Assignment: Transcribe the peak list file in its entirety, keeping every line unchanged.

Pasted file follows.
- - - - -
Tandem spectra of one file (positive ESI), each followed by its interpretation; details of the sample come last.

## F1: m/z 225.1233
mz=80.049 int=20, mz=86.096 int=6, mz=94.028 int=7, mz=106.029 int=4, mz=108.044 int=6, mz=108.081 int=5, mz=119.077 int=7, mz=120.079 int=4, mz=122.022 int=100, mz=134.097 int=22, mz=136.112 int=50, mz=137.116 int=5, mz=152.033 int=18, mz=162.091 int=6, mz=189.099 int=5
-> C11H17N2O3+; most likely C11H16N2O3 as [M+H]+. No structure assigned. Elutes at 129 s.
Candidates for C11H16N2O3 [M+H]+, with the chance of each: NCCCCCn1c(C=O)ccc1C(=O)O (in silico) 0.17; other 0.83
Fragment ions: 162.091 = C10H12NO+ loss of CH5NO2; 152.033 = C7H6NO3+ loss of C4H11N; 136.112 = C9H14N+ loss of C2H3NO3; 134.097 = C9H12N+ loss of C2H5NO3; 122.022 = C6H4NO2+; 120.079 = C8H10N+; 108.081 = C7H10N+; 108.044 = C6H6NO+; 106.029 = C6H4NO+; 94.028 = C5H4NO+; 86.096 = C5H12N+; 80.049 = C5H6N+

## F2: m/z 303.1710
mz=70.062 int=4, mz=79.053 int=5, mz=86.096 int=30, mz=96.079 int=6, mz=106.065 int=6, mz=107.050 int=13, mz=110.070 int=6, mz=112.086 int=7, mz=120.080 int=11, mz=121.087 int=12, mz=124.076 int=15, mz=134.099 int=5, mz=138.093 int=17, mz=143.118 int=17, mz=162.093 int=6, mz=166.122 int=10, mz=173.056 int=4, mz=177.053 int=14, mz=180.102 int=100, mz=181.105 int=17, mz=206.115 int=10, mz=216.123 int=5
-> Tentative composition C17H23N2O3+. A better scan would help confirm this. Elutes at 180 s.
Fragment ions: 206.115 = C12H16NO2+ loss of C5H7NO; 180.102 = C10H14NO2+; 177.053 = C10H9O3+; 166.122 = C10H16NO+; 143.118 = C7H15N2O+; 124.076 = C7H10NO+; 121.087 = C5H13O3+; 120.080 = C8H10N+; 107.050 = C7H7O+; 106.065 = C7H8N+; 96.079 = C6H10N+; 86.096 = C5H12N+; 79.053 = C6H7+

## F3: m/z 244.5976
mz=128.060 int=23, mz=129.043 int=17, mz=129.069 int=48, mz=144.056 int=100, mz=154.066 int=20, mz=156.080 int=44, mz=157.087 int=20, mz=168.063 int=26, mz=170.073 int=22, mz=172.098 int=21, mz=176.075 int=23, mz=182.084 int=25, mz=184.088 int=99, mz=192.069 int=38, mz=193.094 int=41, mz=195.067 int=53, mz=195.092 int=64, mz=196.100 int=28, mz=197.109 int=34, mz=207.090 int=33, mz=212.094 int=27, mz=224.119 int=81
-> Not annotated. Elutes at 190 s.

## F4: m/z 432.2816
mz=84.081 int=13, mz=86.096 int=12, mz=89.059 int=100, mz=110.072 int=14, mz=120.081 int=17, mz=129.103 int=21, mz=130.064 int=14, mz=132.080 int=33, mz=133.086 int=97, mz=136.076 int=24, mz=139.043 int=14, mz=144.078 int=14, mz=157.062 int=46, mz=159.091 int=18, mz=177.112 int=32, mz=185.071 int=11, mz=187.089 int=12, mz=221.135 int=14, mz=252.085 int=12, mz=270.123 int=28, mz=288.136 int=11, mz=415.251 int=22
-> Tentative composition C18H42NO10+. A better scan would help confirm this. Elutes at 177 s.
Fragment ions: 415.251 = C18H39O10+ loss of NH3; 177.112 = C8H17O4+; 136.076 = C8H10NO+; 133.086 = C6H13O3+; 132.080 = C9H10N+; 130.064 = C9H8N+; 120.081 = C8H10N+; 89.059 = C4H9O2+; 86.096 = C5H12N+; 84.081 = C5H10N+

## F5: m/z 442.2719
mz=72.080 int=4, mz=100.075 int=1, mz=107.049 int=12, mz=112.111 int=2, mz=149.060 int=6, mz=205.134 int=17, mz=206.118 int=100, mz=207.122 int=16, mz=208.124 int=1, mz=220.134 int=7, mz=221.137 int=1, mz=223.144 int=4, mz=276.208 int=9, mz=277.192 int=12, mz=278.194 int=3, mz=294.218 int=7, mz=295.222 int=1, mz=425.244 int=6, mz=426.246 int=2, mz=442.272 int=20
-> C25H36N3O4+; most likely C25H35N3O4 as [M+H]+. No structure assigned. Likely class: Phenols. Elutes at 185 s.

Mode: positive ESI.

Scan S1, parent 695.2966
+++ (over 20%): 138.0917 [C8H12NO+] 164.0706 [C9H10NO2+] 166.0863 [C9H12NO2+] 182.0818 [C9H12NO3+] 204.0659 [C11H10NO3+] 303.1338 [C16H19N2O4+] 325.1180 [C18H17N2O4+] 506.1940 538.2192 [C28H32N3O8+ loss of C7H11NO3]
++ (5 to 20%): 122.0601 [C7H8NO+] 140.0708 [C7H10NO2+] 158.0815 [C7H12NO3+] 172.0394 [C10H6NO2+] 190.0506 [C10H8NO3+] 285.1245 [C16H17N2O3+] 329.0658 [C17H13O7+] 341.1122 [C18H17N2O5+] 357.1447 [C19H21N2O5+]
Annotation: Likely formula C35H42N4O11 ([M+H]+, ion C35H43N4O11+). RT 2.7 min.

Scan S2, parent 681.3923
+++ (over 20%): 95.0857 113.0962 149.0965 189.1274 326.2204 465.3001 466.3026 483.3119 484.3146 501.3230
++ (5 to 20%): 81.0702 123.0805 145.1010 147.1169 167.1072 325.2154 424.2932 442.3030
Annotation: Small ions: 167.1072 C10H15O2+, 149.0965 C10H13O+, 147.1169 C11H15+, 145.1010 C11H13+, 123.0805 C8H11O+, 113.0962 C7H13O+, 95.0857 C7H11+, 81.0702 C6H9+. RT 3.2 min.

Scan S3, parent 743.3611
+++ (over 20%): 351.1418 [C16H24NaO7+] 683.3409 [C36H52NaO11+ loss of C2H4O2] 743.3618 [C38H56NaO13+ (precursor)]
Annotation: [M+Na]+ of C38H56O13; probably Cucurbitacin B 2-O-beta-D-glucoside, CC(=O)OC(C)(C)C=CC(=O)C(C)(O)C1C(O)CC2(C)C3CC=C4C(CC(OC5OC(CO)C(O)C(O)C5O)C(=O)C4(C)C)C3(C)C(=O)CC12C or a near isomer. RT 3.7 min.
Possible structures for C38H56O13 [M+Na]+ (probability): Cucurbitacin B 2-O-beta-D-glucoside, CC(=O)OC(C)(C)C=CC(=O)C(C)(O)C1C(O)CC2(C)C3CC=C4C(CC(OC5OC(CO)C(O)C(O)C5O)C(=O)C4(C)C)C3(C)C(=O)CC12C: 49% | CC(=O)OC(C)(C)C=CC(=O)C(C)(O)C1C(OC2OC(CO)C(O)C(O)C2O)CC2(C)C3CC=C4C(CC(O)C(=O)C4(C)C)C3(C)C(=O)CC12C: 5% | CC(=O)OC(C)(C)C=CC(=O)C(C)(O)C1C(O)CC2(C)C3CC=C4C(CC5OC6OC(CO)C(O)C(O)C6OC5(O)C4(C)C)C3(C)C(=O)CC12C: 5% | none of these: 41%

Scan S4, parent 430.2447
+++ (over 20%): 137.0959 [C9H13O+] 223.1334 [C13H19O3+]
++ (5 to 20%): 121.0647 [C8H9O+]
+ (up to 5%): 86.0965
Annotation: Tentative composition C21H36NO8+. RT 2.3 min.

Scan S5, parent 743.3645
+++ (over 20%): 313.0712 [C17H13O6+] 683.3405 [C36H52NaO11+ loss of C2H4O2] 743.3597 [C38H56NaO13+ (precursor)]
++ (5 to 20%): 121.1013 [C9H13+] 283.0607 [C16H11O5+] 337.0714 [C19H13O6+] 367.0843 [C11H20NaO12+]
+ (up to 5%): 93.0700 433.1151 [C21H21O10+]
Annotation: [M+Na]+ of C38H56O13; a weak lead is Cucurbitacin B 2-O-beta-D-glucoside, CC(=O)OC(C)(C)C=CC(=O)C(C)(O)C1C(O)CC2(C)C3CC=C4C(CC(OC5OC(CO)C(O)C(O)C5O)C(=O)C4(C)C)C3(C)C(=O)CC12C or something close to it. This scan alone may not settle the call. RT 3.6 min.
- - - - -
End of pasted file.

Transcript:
Tandem spectra of one file (positive ESI), each followed by its interpretation; details of the sample come last.

## F1: m/z 225.1233
mz=80.049 int=20, mz=86.096 int=6, mz=94.028 int=7, mz=106.029 int=4, mz=108.044 int=6, mz=108.081 int=5, mz=119.077 int=7, mz=120.079 int=4, mz=122.022 int=100, mz=134.097 int=22, mz=136.112 int=50, mz=137.116 int=5, mz=152.033 int=18, mz=162.091 int=6, mz=189.099 int=5
-> C11H17N2O3+; most likely C11H16N2O3 as [M+H]+. No structure assigned. Elutes at 129 s.
Candidates for C11H16N2O3 [M+H]+, with the chance of each: NCCCCCn1c(C=O)ccc1C(=O)O (in silico) 0.17; other 0.83
Fragment ions: 162.091 = C10H12NO+ loss of CH5NO2; 152.033 = C7H6NO3+ loss of C4H11N; 136.112 = C9H14N+ loss of C2H3NO3; 134.097 = C9H12N+ loss of C2H5NO3; 122.022 = C6H4NO2+; 120.079 = C8H10N+; 108.081 = C7H10N+; 108.044 = C6H6NO+; 106.029 = C6H4NO+; 94.028 = C5H4NO+; 86.096 = C5H12N+; 80.049 = C5H6N+

## F2: m/z 303.1710
mz=70.062 int=4, mz=79.053 int=5, mz=86.096 int=30, mz=96.079 int=6, mz=106.065 int=6, mz=107.050 int=13, mz=110.070 int=6, mz=112.086 int=7, mz=120.080 int=11, mz=121.087 int=12, mz=124.076 int=15, mz=134.099 int=5, mz=138.093 int=17, mz=143.118 int=17, mz=162.093 int=6, mz=166.122 int=10, mz=173.056 int=4, mz=177.053 int=14, mz=180.102 int=100, mz=181.105 int=17, mz=206.115 int=10, mz=216.123 int=5
-> Tentative composition C17H23N2O3+. A better scan would help confirm this. Elutes at 180 s.
Fragment ions: 206.115 = C12H16NO2+ loss of C5H7NO; 180.102 = C10H14NO2+; 177.053 = C10H9O3+; 166.122 = C10H16NO+; 143.118 = C7H15N2O+; 124.076 = C7H10NO+; 121.087 = C5H13O3+; 120.080 = C8H10N+; 107.050 = C7H7O+; 106.065 = C7H8N+; 96.079 = C6H10N+; 86.096 = C5H12N+; 79.053 = C6H7+

## F3: m/z 244.5976
mz=128.060 int=23, mz=129.043 int=17, mz=129.069 int=48, mz=144.056 int=100, mz=154.066 int=20, mz=156.080 int=44, mz=157.087 int=20, mz=168.063 int=26, mz=170.073 int=22, mz=172.098 int=21, mz=176.075 int=23, mz=182.084 int=25, mz=184.088 int=99, mz=192.069 int=38, mz=193.094 int=41, mz=195.067 int=53, mz=195.092 int=64, mz=196.100 int=28, mz=197.109 int=34, mz=207.090 int=33, mz=212.094 int=27, mz=224.119 int=81
-> Not annotated. Elutes at 190 s.

## F4: m/z 432.2816
mz=84.081 int=13, mz=86.096 int=12, mz=89.059 int=100, mz=110.072 int=14, mz=120.081 int=17, mz=129.103 int=21, mz=130.064 int=14, mz=132.080 int=33, mz=133.086 int=97, mz=136.076 int=24, mz=139.043 int=14, mz=144.078 int=14, mz=157.062 int=46, mz=159.091 int=18, mz=177.112 int=32, mz=185.071 int=11, mz=187.089 int=12, mz=221.135 int=14, mz=252.085 int=12, mz=270.123 int=28, mz=288.136 int=11, mz=415.251 int=22
-> Tentative composition C18H42NO10+. A better scan would help confirm this. Elutes at 177 s.
Fragment ions: 415.251 = C18H39O10+ loss of NH3; 177.112 = C8H17O4+; 136.076 = C8H10NO+; 133.086 = C6H13O3+; 132.080 = C9H10N+; 130.064 = C9H8N+; 120.081 = C8H10N+; 89.059 = C4H9O2+; 86.096 = C5H12N+; 84.081 = C5H10N+

## F5: m/z 442.2719
mz=72.080 int=4, mz=100.075 int=1, mz=107.049 int=12, mz=112.111 int=2, mz=149.060 int=6, mz=205.134 int=17, mz=206.118 int=100, mz=207.122 int=16, mz=208.124 int=1, mz=220.134 int=7, mz=221.137 int=1, mz=223.144 int=4, mz=276.208 int=9, mz=277.192 int=12, mz=278.194 int=3, mz=294.218 int=7, mz=295.222 int=1, mz=425.244 int=6, mz=426.246 int=2, mz=442.272 int=20
-> C25H36N3O4+; most likely C25H35N3O4 as [M+H]+. No structure assigned. Likely class: Phenols. Elutes at 185 s.

Mode: positive ESI.

Scan S1, parent 695.2966
+++ (over 20%): 138.0917 [C8H12NO+] 164.0706 [C9H10NO2+] 166.0863 [C9H12NO2+] 182.0818 [C9H12NO3+] 204.0659 [C11H10NO3+] 303.1338 [C16H19N2O4+] 325.1180 [C18H17N2O4+] 506.1940 538.2192 [C28H32N3O8+ loss of C7H11NO3]
++ (5 to 20%): 122.0601 [C7H8NO+] 140.0708 [C7H10NO2+] 158.0815 [C7H12NO3+] 172.0394 [C10H6NO2+] 190.0506 [C10H8NO3+] 285.1245 [C16H17N2O3+] 329.0658 [C17H13O7+] 341.1122 [C18H17N2O5+] 357.1447 [C19H21N2O5+]
Annotation: Likely formula C35H42N4O11 ([M+H]+, ion C35H43N4O11+). RT 2.7 min.

Scan S2, parent 681.3923
+++ (over 20%): 95.0857 113.0962 149.0965 189.1274 326.2204 465.3001 466.3026 483.3119 484.3146 501.3230
++ (5 to 20%): 81.0702 123.0805 145.1010 147.1169 167.1072 325.2154 424.2932 442.3030
Annotation: Small ions: 167.1072 C10H15O2+, 149.0965 C10H13O+, 147.1169 C11H15+, 145.1010 C11H13+, 123.0805 C8H11O+, 113.0962 C7H13O+, 95.0857 C7H11+, 81.0702 C6H9+. RT 3.2 min.

Scan S3, parent 743.3611
+++ (over 20%): 351.1418 [C16H24NaO7+] 683.3409 [C36H52NaO11+ loss of C2H4O2] 743.3618 [C38H56NaO13+ (precursor)]
Annotation: [M+Na]+ of C38H56O13; probably Cucurbitacin B 2-O-beta-D-glucoside, CC(=O)OC(C)(C)C=CC(=O)C(C)(O)C1C(O)CC2(C)C3CC=C4C(CC(OC5OC(CO)C(O)C(O)C5O)C(=O)C4(C)C)C3(C)C(=O)CC12C or a near isomer. RT 3.7 min.
Possible structures for C38H56O13 [M+Na]+ (probability): Cucurbitacin B 2-O-beta-D-glucoside, CC(=O)OC(C)(C)C=CC(=O)C(C)(O)C1C(O)CC2(C)C3CC=C4C(CC(OC5OC(CO)C(O)C(O)C5O)C(=O)C4(C)C)C3(C)C(=O)CC12C: 49% | CC(=O)OC(C)(C)C=CC(=O)C(C)(O)C1C(OC2OC(CO)C(O)C(O)C2O)CC2(C)C3CC=C4C(CC(O)C(=O)C4(C)C)C3(C)C(=O)CC12C: 5% | CC(=O)OC(C)(C)C=CC(=O)C(C)(O)C1C(O)CC2(C)C3CC=C4C(CC5OC6OC(CO)C(O)C(O)C6OC5(O)C4(C)C)C3(C)C(=O)CC12C: 5% | none of these: 41%

Scan S4, parent 430.2447
+++ (over 20%): 137.0959 [C9H13O+] 223.1334 [C13H19O3+]
++ (5 to 20%): 121.0647 [C8H9O+]
+ (up to 5%): 86.0965
Annotation: Tentative composition C21H36NO8+. RT 2.3 min.

Scan S5, parent 743.3645
+++ (over 20%): 313.0712 [C17H13O6+] 683.3405 [C36H52NaO11+ loss of C2H4O2] 743.3597 [C38H56NaO13+ (precursor)]
++ (5 to 20%): 121.1013 [C9H13+] 283.0607 [C16H11O5+] 337.0714 [C19H13O6+] 367.0843 [C11H20NaO12+]
+ (up to 5%): 93.0700 433.1151 [C21H21O10+]
Annotation: [M+Na]+ of C38H56O13; a weak lead is Cucurbitacin B 2-O-beta-D-glucoside, CC(=O)OC(C)(C)C=CC(=O)C(C)(O)C1C(O)CC2(C)C3CC=C4C(CC(OC5OC(CO)C(O)C(O)C5O)C(=O)C4(C)C)C3(C)C(=O)CC12C or something close to it. This scan alone may not settle the call. RT 3.6 min.